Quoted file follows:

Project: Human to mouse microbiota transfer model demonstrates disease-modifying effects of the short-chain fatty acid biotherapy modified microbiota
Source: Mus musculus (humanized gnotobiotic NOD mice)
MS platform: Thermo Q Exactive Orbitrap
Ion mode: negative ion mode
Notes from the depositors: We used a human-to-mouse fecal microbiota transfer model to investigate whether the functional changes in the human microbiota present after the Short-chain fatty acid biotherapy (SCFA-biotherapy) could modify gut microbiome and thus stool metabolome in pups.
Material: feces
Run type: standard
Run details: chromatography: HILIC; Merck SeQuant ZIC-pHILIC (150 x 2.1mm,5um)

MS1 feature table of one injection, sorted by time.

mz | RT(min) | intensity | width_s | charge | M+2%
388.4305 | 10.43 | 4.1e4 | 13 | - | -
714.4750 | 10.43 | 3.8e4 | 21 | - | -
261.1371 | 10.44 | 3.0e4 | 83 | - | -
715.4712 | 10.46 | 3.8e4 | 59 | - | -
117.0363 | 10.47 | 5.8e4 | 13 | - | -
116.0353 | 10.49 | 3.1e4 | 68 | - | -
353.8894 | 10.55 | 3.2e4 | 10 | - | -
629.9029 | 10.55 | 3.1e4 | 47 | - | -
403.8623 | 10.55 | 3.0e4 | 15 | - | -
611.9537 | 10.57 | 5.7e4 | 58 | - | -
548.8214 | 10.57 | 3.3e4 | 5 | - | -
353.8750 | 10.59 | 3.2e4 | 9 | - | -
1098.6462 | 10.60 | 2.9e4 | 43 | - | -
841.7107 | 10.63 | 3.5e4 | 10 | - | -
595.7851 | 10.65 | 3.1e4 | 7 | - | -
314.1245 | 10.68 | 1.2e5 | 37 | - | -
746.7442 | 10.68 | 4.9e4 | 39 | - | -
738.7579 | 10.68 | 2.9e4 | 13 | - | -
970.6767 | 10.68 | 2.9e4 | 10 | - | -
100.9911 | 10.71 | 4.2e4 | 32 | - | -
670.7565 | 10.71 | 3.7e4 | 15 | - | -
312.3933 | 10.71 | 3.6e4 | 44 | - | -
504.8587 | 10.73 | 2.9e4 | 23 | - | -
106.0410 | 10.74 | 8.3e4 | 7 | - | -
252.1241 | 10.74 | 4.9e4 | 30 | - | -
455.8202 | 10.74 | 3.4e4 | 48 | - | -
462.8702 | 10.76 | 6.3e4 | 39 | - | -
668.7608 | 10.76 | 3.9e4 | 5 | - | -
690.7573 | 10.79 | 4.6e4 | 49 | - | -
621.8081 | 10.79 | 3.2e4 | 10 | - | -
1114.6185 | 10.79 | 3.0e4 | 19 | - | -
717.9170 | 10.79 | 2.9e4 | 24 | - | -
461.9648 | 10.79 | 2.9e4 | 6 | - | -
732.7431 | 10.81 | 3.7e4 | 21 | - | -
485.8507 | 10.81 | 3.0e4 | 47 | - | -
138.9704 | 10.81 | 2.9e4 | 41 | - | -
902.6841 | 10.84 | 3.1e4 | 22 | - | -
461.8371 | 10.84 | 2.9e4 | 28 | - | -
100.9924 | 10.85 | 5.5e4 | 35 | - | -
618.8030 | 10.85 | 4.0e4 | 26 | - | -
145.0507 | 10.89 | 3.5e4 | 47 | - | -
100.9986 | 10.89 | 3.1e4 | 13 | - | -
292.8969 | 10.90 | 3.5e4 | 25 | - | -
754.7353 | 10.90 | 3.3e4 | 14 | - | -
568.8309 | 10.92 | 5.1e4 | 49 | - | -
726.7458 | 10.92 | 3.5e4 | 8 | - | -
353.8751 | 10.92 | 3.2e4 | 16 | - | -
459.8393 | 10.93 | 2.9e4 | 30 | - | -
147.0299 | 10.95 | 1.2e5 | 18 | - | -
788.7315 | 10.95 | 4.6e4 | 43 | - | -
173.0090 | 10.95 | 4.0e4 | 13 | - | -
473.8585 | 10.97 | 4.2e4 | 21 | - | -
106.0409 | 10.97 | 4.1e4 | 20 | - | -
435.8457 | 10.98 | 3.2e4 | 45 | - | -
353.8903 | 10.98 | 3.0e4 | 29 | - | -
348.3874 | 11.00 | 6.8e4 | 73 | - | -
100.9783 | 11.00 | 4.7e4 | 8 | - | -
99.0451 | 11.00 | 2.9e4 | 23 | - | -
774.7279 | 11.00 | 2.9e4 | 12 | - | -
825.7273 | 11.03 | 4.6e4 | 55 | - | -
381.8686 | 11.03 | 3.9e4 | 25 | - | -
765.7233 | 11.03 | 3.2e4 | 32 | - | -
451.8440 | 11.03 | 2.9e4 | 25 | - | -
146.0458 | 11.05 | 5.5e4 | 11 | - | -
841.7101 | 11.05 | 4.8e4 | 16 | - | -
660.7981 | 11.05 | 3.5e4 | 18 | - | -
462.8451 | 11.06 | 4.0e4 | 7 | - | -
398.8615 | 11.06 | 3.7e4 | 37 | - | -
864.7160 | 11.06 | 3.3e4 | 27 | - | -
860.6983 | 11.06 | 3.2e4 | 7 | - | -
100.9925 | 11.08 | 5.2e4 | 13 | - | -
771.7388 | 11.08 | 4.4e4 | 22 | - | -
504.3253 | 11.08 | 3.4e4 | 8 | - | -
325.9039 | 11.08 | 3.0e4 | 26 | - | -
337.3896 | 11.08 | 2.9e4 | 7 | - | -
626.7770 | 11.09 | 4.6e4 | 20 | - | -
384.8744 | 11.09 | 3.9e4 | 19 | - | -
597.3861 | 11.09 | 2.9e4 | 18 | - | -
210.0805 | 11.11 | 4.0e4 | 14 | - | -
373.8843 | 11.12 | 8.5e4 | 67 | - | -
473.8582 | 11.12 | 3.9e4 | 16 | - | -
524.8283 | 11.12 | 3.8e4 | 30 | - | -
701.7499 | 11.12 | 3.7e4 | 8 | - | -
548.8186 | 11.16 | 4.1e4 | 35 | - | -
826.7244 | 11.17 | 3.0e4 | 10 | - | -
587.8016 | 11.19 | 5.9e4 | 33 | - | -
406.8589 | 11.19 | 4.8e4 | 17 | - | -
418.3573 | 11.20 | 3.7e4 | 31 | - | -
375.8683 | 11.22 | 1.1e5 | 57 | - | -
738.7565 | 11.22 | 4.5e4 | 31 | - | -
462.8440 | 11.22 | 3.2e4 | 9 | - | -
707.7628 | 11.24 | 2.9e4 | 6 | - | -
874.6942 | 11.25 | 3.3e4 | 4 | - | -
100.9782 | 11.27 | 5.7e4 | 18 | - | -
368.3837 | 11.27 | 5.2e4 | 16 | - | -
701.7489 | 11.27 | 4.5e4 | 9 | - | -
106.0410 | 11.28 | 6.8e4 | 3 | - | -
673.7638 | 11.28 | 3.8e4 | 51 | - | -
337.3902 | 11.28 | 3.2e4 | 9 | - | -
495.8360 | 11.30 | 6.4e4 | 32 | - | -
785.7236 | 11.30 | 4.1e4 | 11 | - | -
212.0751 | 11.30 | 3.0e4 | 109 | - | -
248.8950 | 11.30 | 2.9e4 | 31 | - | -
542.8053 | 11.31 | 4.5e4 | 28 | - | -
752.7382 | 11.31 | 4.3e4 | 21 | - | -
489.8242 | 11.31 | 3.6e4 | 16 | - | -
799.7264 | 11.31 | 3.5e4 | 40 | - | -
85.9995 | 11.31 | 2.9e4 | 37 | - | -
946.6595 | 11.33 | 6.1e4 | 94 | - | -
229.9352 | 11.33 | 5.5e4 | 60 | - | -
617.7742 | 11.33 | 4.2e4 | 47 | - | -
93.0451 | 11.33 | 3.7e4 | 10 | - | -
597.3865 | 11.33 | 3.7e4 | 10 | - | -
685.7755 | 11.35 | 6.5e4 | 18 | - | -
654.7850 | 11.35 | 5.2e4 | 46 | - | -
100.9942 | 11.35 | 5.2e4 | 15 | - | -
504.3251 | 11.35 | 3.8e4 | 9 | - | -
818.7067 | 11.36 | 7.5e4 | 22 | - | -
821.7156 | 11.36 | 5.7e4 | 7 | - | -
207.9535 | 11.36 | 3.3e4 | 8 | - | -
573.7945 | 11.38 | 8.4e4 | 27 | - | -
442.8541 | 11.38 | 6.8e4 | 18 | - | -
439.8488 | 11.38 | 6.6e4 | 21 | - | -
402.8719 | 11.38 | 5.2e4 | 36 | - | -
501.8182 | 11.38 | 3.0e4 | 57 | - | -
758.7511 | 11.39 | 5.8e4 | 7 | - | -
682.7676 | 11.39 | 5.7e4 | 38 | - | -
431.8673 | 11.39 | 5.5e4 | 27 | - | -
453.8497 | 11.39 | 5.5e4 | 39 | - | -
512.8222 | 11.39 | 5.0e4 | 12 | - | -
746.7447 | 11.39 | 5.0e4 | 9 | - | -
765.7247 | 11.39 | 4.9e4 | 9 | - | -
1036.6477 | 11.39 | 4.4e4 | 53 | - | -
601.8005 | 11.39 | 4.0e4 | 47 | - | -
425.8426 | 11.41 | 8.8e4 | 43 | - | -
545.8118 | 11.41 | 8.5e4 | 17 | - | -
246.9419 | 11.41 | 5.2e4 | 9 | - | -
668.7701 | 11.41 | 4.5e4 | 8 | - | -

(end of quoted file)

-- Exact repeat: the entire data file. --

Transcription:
Project: Human to mouse microbiota transfer model demonstrates disease-modifying effects of the short-chain fatty acid biotherapy modified microbiota
Source: Mus musculus (humanized gnotobiotic NOD mice)
MS platform: Thermo Q Exactive Orbitrap
Ion mode: negative ion mode
Notes from the depositors: We used a human-to-mouse fecal microbiota transfer model to investigate whether the functional changes in the human microbiota present after the Short-chain fatty acid biotherapy (SCFA-biotherapy) could modify gut microbiome and thus stool metabolome in pups.
Material: feces
Run type: standard
Run details: chromatography: HILIC; Merck SeQuant ZIC-pHILIC (150 x 2.1mm,5um)

MS1 feature table of one injection, sorted by time.

mz | RT(min) | intensity | width_s | charge | M+2%
388.4305 | 10.43 | 4.1e4 | 13 | - | -
714.4750 | 10.43 | 3.8e4 | 21 | - | -
261.1371 | 10.44 | 3.0e4 | 83 | - | -
715.4712 | 10.46 | 3.8e4 | 59 | - | -
117.0363 | 10.47 | 5.8e4 | 13 | - | -
116.0353 | 10.49 | 3.1e4 | 68 | - | -
353.8894 | 10.55 | 3.2e4 | 10 | - | -
629.9029 | 10.55 | 3.1e4 | 47 | - | -
403.8623 | 10.55 | 3.0e4 | 15 | - | -
611.9537 | 10.57 | 5.7e4 | 58 | - | -
548.8214 | 10.57 | 3.3e4 | 5 | - | -
353.8750 | 10.59 | 3.2e4 | 9 | - | -
1098.6462 | 10.60 | 2.9e4 | 43 | - | -
841.7107 | 10.63 | 3.5e4 | 10 | - | -
595.7851 | 10.65 | 3.1e4 | 7 | - | -
314.1245 | 10.68 | 1.2e5 | 37 | - | -
746.7442 | 10.68 | 4.9e4 | 39 | - | -
738.7579 | 10.68 | 2.9e4 | 13 | - | -
970.6767 | 10.68 | 2.9e4 | 10 | - | -
100.9911 | 10.71 | 4.2e4 | 32 | - | -
670.7565 | 10.71 | 3.7e4 | 15 | - | -
312.3933 | 10.71 | 3.6e4 | 44 | - | -
504.8587 | 10.73 | 2.9e4 | 23 | - | -
106.0410 | 10.74 | 8.3e4 | 7 | - | -
252.1241 | 10.74 | 4.9e4 | 30 | - | -
455.8202 | 10.74 | 3.4e4 | 48 | - | -
462.8702 | 10.76 | 6.3e4 | 39 | - | -
668.7608 | 10.76 | 3.9e4 | 5 | - | -
690.7573 | 10.79 | 4.6e4 | 49 | - | -
621.8081 | 10.79 | 3.2e4 | 10 | - | -
1114.6185 | 10.79 | 3.0e4 | 19 | - | -
717.9170 | 10.79 | 2.9e4 | 24 | - | -
461.9648 | 10.79 | 2.9e4 | 6 | - | -
732.7431 | 10.81 | 3.7e4 | 21 | - | -
485.8507 | 10.81 | 3.0e4 | 47 | - | -
138.9704 | 10.81 | 2.9e4 | 41 | - | -
902.6841 | 10.84 | 3.1e4 | 22 | - | -
461.8371 | 10.84 | 2.9e4 | 28 | - | -
100.9924 | 10.85 | 5.5e4 | 35 | - | -
618.8030 | 10.85 | 4.0e4 | 26 | - | -
145.0507 | 10.89 | 3.5e4 | 47 | - | -
100.9986 | 10.89 | 3.1e4 | 13 | - | -
292.8969 | 10.90 | 3.5e4 | 25 | - | -
754.7353 | 10.90 | 3.3e4 | 14 | - | -
568.8309 | 10.92 | 5.1e4 | 49 | - | -
726.7458 | 10.92 | 3.5e4 | 8 | - | -
353.8751 | 10.92 | 3.2e4 | 16 | - | -
459.8393 | 10.93 | 2.9e4 | 30 | - | -
147.0299 | 10.95 | 1.2e5 | 18 | - | -
788.7315 | 10.95 | 4.6e4 | 43 | - | -
173.0090 | 10.95 | 4.0e4 | 13 | - | -
473.8585 | 10.97 | 4.2e4 | 21 | - | -
106.0409 | 10.97 | 4.1e4 | 20 | - | -
435.8457 | 10.98 | 3.2e4 | 45 | - | -
353.8903 | 10.98 | 3.0e4 | 29 | - | -
348.3874 | 11.00 | 6.8e4 | 73 | - | -
100.9783 | 11.00 | 4.7e4 | 8 | - | -
99.0451 | 11.00 | 2.9e4 | 23 | - | -
774.7279 | 11.00 | 2.9e4 | 12 | - | -
825.7273 | 11.03 | 4.6e4 | 55 | - | -
381.8686 | 11.03 | 3.9e4 | 25 | - | -
765.7233 | 11.03 | 3.2e4 | 32 | - | -
451.8440 | 11.03 | 2.9e4 | 25 | - | -
146.0458 | 11.05 | 5.5e4 | 11 | - | -
841.7101 | 11.05 | 4.8e4 | 16 | - | -
660.7981 | 11.05 | 3.5e4 | 18 | - | -
462.8451 | 11.06 | 4.0e4 | 7 | - | -
398.8615 | 11.06 | 3.7e4 | 37 | - | -
864.7160 | 11.06 | 3.3e4 | 27 | - | -
860.6983 | 11.06 | 3.2e4 | 7 | - | -
100.9925 | 11.08 | 5.2e4 | 13 | - | -
771.7388 | 11.08 | 4.4e4 | 22 | - | -
504.3253 | 11.08 | 3.4e4 | 8 | - | -
325.9039 | 11.08 | 3.0e4 | 26 | - | -
337.3896 | 11.08 | 2.9e4 | 7 | - | -
626.7770 | 11.09 | 4.6e4 | 20 | - | -
384.8744 | 11.09 | 3.9e4 | 19 | - | -
597.3861 | 11.09 | 2.9e4 | 18 | - | -
210.0805 | 11.11 | 4.0e4 | 14 | - | -
373.8843 | 11.12 | 8.5e4 | 67 | - | -
473.8582 | 11.12 | 3.9e4 | 16 | - | -
524.8283 | 11.12 | 3.8e4 | 30 | - | -
701.7499 | 11.12 | 3.7e4 | 8 | - | -
548.8186 | 11.16 | 4.1e4 | 35 | - | -
826.7244 | 11.17 | 3.0e4 | 10 | - | -
587.8016 | 11.19 | 5.9e4 | 33 | - | -
406.8589 | 11.19 | 4.8e4 | 17 | - | -
418.3573 | 11.20 | 3.7e4 | 31 | - | -
375.8683 | 11.22 | 1.1e5 | 57 | - | -
738.7565 | 11.22 | 4.5e4 | 31 | - | -
462.8440 | 11.22 | 3.2e4 | 9 | - | -
707.7628 | 11.24 | 2.9e4 | 6 | - | -
874.6942 | 11.25 | 3.3e4 | 4 | - | -
100.9782 | 11.27 | 5.7e4 | 18 | - | -
368.3837 | 11.27 | 5.2e4 | 16 | - | -
701.7489 | 11.27 | 4.5e4 | 9 | - | -
106.0410 | 11.28 | 6.8e4 | 3 | - | -
673.7638 | 11.28 | 3.8e4 | 51 | - | -
337.3902 | 11.28 | 3.2e4 | 9 | - | -
495.8360 | 11.30 | 6.4e4 | 32 | - | -
785.7236 | 11.30 | 4.1e4 | 11 | - | -
212.0751 | 11.30 | 3.0e4 | 109 | - | -
248.8950 | 11.30 | 2.9e4 | 31 | - | -
542.8053 | 11.31 | 4.5e4 | 28 | - | -
752.7382 | 11.31 | 4.3e4 | 21 | - | -
489.8242 | 11.31 | 3.6e4 | 16 | - | -
799.7264 | 11.31 | 3.5e4 | 40 | - | -
85.9995 | 11.31 | 2.9e4 | 37 | - | -
946.6595 | 11.33 | 6.1e4 | 94 | - | -
229.9352 | 11.33 | 5.5e4 | 60 | - | -
617.7742 | 11.33 | 4.2e4 | 47 | - | -
93.0451 | 11.33 | 3.7e4 | 10 | - | -
597.3865 | 11.33 | 3.7e4 | 10 | - | -
685.7755 | 11.35 | 6.5e4 | 18 | - | -
654.7850 | 11.35 | 5.2e4 | 46 | - | -
100.9942 | 11.35 | 5.2e4 | 15 | - | -
504.3251 | 11.35 | 3.8e4 | 9 | - | -
818.7067 | 11.36 | 7.5e4 | 22 | - | -
821.7156 | 11.36 | 5.7e4 | 7 | - | -
207.9535 | 11.36 | 3.3e4 | 8 | - | -
573.7945 | 11.38 | 8.4e4 | 27 | - | -
442.8541 | 11.38 | 6.8e4 | 18 | - | -
439.8488 | 11.38 | 6.6e4 | 21 | - | -
402.8719 | 11.38 | 5.2e4 | 36 | - | -
501.8182 | 11.38 | 3.0e4 | 57 | - | -
758.7511 | 11.39 | 5.8e4 | 7 | - | -
682.7676 | 11.39 | 5.7e4 | 38 | - | -
431.8673 | 11.39 | 5.5e4 | 27 | - | -
453.8497 | 11.39 | 5.5e4 | 39 | - | -
512.8222 | 11.39 | 5.0e4 | 12 | - | -
746.7447 | 11.39 | 5.0e4 | 9 | - | -
765.7247 | 11.39 | 4.9e4 | 9 | - | -
1036.6477 | 11.39 | 4.4e4 | 53 | - | -
601.8005 | 11.39 | 4.0e4 | 47 | - | -
425.8426 | 11.41 | 8.8e4 | 43 | - | -
545.8118 | 11.41 | 8.5e4 | 17 | - | -
246.9419 | 11.41 | 5.2e4 | 9 | - | -
668.7701 | 11.41 | 4.5e4 | 8 | - | -